CHAPTER LIX. Of the Sons of Nobles or of Poor Men that are offered
13 Apr. 13 Aug. 13 Dec.
If any nobleman shall perchance offer his son to God in the Monastery, let the parents, should the boy be still in infancy, make for him the written promise as aforesaid; and together with the oblation let them wrap that promise and the hand of the child in the altar-cloth and so offer him up. With respect to his property, they must in the same document promise under oath that they will never either themselves, or through any one else, or in any way whatever, give him anything, or the means of having anything. Or else, if they are unwilling to do this, and desire to offer something as an alms to the Monastery, for their own advantage, let them make a donation of whatever they please to the Monastery, reserving to themselves, if they will, the income thereof during their life. Thus let all possibility of expectation be excluded whereby the child might be deceived and so perish (which God forbid), as we have learnt by experience may happen. Let those who are poorer do in like manner. But those who have nothing whatever may simply make the promise in writing, and, with the oblation, offer their son before witnesses.
Chapter LIX continues the provisions of Chapter LVIII. In both chapters, it is clear that Saint Benedict presents the monastic consecration as a sacrificial oblation, a true sacrificium. In this, Saint Benedict follows the doctrine of Saint Augustine:
Man himself, consecrated in the name of God, and vowed to God, is a sacrifice in so far as he dies to the world that he may live to God.(The City of God, Book X, Chapter VI)
For the child oblate, as for the man who makes monastic profession, the deliberate placing of the written promise upon the altar is an essential element of the rite. The hand of the child is wrapped in the corporal, together with the written promise of oblation, making clear to all that the child is identified with the offerings of bread and wine, and assimilated to the Victim Christ in the Holy Sacrifice. The significance of the altar, the place of sacrifice, is no less central in the profession of a monk. The chart of profession placed upon the altar represents the monk himself, and his whole life, past, present, and future. The monk made over to God becomes one sacrificium with the Victim Christ.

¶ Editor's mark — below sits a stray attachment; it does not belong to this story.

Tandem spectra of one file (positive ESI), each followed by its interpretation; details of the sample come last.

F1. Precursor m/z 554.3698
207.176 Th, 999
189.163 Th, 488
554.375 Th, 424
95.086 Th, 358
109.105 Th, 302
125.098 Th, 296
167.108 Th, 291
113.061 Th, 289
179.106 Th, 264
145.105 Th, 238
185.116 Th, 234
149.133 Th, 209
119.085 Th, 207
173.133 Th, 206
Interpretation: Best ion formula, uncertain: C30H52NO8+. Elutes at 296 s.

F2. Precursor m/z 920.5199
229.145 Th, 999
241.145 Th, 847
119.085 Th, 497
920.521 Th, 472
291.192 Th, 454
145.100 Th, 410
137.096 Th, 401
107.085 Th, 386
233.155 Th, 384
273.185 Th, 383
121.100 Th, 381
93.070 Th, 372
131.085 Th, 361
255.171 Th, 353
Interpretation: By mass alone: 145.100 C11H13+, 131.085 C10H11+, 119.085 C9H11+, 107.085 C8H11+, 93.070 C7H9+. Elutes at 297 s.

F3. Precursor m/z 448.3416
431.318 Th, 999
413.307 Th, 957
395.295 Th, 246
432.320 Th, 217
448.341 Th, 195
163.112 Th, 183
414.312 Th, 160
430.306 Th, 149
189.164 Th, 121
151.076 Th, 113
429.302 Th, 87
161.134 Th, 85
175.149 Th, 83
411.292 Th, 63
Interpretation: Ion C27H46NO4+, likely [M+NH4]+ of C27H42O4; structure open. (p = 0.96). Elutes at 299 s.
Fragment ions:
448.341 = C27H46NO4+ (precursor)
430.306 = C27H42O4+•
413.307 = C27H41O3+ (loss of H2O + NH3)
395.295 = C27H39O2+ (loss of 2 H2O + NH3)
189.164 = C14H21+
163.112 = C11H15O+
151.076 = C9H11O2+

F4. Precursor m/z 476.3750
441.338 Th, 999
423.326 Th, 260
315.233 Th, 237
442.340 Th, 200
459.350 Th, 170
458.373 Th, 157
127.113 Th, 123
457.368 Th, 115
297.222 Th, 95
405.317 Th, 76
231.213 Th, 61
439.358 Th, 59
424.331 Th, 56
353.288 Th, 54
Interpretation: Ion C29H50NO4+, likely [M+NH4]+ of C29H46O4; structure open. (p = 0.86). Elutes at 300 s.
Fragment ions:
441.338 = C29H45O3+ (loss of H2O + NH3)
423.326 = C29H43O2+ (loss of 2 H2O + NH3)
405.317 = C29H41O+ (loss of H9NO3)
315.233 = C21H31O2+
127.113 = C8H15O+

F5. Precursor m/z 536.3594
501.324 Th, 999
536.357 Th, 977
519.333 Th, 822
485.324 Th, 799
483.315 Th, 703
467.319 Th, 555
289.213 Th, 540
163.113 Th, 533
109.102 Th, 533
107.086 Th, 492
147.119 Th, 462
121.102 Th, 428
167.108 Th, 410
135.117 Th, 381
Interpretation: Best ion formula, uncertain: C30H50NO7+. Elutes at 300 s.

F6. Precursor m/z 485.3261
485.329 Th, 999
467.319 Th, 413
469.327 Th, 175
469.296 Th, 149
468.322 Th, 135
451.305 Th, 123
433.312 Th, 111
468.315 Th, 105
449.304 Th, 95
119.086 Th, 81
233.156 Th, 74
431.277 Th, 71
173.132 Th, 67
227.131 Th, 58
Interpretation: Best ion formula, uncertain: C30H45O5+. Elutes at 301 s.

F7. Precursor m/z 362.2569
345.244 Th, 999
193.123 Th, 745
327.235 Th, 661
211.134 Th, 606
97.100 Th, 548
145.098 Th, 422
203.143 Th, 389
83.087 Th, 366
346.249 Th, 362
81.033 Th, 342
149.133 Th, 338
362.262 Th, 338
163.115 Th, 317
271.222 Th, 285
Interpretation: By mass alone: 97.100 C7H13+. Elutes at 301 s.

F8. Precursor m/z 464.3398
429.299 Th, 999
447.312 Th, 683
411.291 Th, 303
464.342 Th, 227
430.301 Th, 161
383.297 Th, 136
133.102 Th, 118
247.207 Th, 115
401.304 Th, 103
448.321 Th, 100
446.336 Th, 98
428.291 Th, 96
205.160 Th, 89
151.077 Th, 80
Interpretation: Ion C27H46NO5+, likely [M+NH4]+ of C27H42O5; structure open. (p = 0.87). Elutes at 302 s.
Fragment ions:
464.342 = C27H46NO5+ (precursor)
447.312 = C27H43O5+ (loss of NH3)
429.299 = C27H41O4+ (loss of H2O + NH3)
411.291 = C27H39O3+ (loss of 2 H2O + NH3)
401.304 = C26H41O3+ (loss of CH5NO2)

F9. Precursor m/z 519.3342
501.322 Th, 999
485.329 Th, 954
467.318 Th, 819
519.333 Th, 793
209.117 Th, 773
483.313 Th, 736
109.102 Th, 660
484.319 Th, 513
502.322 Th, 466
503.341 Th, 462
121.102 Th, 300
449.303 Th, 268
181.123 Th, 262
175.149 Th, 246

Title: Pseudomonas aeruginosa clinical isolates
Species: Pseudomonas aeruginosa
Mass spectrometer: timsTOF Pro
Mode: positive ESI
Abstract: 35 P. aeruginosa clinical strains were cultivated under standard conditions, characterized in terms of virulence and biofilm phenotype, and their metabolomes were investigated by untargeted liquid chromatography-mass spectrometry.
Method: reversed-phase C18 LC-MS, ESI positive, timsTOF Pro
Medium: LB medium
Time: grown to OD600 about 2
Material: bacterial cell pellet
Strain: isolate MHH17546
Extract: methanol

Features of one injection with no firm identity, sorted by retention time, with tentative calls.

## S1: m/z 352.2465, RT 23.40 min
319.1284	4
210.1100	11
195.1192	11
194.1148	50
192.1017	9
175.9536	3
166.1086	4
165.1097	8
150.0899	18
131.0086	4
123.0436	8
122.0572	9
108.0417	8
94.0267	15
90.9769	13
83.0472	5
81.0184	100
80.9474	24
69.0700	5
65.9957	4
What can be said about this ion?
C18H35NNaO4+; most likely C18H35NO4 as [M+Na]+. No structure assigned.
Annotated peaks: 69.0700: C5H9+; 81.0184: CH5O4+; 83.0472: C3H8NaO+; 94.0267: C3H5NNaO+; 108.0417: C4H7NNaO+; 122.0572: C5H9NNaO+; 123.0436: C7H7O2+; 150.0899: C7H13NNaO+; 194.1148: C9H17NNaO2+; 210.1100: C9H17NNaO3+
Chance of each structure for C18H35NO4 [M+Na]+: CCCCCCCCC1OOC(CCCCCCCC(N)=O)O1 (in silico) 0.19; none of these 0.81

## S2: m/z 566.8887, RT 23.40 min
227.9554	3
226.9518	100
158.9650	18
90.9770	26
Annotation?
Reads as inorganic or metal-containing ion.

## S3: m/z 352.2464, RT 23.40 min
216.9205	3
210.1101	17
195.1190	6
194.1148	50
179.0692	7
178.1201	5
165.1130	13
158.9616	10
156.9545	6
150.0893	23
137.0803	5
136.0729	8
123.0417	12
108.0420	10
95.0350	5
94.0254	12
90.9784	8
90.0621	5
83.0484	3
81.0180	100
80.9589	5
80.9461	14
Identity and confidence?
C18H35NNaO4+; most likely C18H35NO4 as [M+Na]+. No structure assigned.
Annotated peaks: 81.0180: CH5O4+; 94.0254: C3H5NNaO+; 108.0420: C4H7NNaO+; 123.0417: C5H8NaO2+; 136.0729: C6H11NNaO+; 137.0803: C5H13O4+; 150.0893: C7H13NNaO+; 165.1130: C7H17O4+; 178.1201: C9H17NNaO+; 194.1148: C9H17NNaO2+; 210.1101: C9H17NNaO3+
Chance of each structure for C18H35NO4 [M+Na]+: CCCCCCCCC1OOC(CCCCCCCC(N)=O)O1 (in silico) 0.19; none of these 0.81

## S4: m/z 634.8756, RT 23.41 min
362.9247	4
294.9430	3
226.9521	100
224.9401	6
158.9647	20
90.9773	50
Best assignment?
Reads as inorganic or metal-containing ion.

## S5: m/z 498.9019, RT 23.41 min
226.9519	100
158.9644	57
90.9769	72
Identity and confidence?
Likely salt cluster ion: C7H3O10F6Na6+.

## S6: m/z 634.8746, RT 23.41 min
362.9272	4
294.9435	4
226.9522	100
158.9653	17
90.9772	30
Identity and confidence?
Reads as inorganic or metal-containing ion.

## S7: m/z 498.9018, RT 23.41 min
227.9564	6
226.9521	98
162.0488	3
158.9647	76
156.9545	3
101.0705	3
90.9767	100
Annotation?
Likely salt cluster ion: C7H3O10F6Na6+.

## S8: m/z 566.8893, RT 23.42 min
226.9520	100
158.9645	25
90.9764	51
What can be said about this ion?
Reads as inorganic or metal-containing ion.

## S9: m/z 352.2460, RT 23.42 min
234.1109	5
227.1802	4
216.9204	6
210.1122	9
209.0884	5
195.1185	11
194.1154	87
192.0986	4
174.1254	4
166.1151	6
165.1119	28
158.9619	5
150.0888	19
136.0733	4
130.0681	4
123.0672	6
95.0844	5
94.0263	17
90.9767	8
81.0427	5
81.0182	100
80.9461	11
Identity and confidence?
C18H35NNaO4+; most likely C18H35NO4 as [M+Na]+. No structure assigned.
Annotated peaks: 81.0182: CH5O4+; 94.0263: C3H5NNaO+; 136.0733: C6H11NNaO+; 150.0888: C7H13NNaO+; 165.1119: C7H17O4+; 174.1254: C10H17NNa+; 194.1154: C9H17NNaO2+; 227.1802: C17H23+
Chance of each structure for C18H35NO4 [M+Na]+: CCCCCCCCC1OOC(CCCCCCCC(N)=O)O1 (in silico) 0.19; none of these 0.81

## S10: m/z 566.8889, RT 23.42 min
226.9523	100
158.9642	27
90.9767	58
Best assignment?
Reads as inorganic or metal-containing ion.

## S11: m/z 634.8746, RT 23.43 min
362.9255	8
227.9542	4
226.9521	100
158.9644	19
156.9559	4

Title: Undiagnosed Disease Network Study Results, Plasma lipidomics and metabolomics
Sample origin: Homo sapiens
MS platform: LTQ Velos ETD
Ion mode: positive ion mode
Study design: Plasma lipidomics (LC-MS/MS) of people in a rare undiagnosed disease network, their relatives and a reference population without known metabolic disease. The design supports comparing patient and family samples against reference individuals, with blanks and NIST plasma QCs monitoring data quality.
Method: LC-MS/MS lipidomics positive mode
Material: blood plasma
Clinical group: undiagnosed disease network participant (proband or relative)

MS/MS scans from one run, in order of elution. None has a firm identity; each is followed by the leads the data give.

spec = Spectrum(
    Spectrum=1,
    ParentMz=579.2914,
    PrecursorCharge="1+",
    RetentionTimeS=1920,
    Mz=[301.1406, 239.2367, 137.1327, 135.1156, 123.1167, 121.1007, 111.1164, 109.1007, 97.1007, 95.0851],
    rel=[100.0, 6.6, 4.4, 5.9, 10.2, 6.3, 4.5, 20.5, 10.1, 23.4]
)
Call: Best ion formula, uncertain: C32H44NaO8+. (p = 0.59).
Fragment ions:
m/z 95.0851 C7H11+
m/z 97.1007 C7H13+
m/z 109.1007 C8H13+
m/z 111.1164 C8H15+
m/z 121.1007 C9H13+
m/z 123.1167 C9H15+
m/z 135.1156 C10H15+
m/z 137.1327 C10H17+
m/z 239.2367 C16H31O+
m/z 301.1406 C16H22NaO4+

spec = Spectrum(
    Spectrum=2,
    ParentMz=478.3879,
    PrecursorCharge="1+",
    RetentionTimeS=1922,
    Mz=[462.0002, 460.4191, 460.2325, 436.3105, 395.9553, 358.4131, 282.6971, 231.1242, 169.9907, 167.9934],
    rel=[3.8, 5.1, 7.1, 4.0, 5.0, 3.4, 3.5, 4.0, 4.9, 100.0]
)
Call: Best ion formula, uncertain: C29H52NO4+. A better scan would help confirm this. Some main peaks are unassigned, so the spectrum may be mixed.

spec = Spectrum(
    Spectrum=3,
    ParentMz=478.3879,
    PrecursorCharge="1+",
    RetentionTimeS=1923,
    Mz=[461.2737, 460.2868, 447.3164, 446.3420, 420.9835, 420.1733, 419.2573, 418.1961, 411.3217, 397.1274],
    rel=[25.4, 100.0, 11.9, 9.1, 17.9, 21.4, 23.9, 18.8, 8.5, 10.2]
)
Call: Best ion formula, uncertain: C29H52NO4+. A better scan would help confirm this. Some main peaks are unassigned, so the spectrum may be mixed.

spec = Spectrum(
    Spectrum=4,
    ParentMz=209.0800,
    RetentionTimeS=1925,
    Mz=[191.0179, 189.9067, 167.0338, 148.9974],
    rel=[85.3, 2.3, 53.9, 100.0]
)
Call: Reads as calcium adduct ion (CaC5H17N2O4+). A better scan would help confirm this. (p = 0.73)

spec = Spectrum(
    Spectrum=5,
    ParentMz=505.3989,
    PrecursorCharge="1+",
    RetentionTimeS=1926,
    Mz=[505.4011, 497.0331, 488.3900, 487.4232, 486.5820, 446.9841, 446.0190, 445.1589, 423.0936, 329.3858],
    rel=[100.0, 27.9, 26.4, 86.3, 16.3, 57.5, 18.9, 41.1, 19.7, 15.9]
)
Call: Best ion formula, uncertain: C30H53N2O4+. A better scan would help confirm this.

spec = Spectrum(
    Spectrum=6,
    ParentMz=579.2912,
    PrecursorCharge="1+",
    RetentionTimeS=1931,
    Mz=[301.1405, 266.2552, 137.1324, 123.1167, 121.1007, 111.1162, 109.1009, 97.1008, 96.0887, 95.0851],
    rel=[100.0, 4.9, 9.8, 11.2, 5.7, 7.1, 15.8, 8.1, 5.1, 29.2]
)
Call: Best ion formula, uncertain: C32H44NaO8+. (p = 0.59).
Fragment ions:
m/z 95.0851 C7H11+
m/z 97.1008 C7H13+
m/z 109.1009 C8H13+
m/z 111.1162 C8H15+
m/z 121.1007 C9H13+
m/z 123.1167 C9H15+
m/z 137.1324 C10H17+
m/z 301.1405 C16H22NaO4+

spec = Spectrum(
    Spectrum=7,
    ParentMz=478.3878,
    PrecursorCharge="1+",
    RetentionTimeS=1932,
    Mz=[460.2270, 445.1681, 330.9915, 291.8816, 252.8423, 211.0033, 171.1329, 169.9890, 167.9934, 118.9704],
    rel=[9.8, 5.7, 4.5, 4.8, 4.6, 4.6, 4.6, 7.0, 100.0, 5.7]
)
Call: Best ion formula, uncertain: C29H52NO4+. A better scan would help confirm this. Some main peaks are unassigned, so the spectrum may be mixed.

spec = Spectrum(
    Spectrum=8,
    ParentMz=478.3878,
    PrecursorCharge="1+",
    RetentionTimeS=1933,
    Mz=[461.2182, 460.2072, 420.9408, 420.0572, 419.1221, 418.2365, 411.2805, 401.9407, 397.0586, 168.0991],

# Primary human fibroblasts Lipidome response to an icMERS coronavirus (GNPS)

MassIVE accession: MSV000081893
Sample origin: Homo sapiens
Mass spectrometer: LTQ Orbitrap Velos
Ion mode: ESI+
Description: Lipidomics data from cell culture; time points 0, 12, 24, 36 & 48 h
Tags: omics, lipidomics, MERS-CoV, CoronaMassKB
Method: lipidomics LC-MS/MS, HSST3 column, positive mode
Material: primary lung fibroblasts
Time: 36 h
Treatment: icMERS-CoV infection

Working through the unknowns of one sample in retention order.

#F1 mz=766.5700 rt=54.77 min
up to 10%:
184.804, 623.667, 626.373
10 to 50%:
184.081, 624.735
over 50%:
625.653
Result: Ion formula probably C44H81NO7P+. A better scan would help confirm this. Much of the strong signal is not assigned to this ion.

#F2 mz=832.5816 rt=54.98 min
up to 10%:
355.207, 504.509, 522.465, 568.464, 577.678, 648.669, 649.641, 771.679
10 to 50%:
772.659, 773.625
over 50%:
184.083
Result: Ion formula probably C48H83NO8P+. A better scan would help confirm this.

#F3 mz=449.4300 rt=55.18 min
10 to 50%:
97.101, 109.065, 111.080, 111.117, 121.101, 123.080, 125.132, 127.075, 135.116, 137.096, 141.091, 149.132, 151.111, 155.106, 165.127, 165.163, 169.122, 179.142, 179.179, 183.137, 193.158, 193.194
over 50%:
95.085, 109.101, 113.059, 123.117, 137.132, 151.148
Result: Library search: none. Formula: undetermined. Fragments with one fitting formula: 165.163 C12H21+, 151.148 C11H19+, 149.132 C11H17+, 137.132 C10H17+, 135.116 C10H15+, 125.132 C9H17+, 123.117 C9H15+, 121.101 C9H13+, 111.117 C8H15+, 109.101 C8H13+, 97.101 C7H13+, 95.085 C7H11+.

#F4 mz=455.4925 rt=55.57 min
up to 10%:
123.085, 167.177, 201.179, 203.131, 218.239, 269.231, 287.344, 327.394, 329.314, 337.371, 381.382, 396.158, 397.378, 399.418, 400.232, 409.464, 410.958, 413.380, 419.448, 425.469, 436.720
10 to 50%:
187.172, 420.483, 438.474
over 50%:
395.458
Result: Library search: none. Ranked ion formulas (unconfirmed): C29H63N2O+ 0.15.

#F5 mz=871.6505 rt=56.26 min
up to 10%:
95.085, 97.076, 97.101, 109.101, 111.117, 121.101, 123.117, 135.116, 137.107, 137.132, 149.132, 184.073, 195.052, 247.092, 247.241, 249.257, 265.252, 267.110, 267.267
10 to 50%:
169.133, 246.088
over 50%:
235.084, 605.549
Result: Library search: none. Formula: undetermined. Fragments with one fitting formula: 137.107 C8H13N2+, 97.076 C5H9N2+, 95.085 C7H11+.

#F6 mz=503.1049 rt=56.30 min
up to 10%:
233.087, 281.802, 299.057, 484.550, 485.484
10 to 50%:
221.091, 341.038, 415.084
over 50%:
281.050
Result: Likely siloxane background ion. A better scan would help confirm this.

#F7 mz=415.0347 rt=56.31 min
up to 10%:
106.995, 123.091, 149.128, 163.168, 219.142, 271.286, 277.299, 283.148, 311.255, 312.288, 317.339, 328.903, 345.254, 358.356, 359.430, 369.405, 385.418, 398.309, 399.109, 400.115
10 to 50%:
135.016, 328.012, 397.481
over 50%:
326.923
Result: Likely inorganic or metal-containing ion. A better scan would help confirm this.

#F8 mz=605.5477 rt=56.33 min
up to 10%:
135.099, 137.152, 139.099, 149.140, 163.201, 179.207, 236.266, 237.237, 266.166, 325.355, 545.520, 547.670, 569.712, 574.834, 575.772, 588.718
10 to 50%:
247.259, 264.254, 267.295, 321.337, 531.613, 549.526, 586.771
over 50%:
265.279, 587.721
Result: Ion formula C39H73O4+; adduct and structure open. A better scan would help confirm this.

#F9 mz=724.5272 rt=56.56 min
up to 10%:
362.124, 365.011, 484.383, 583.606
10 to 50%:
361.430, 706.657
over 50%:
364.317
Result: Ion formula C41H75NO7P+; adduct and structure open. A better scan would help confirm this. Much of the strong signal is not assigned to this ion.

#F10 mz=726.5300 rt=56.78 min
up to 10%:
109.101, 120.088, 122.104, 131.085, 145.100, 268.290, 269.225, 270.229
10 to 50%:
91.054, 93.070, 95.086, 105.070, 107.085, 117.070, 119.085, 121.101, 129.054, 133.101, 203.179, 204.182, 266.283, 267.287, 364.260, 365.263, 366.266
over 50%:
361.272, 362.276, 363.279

In Chapter LVIII, the monk sings his chant of offering: Suscipe me, Domine, secundum eloquium tuum et vivam, et ne confundas me ab exspectatione mea, “Take Thou me unto Thyself, O Lord, according to Thy promise, and I shall live; let me not be confounded in this hope of mine,” (Psalm 118:116). The monk making profession offers himself to the embrace of the arms of the Cross. This is his participation in the hour of which Our Lord spoke: “Father, the hour is come, glorify thy Son, that thy Son may glorify thee” (John 17:1). Like a little child asking to be lifted up, the monk offers himself to the Father, trusting that the embrace of the Father’s strong arms will never fail him. Then, in union with the crucified Jesus, inclinato capite (“with bowed head,” see Chapter VII, the 12th degree of humility) he says: “Father, into thy hands I commend my spirit” (Luke 23:46). Finally, in union with Jesus waking from the sleep of death in the tomb, he says: “I rose up and am still with thee; thou hast laid thy hand upon me. Thy knowledge is become wonderful to me” (Psalm 138:18, 5, 6).
Learn well these three precious texts: the Suscipe me (Psalm 118:116); the Pater, in manus tuas (Luke 23:46); and the Resurrexi (Psalm 138:18, 5, 6). Let them accompany you through all the seasons and hours of your monastic life. Pray them according to the lifelong rhythm of being brought low and of rising that is your participation in the mystery of Christ. You may also discover, as I have discovered, that the first of these, the Suscipe me (Psalm 118:116), corresponds to the Joyful Mysteries of the Rosary. The second, Pater, in manus tuas (Luke 23:46), to the Sorrowful Mysteries. And the third, Resurrexi (Psalm 138:18, 5, 6), to the Glorious Mysteries. What is our monastic life is not this: Christ living His mysteries in us?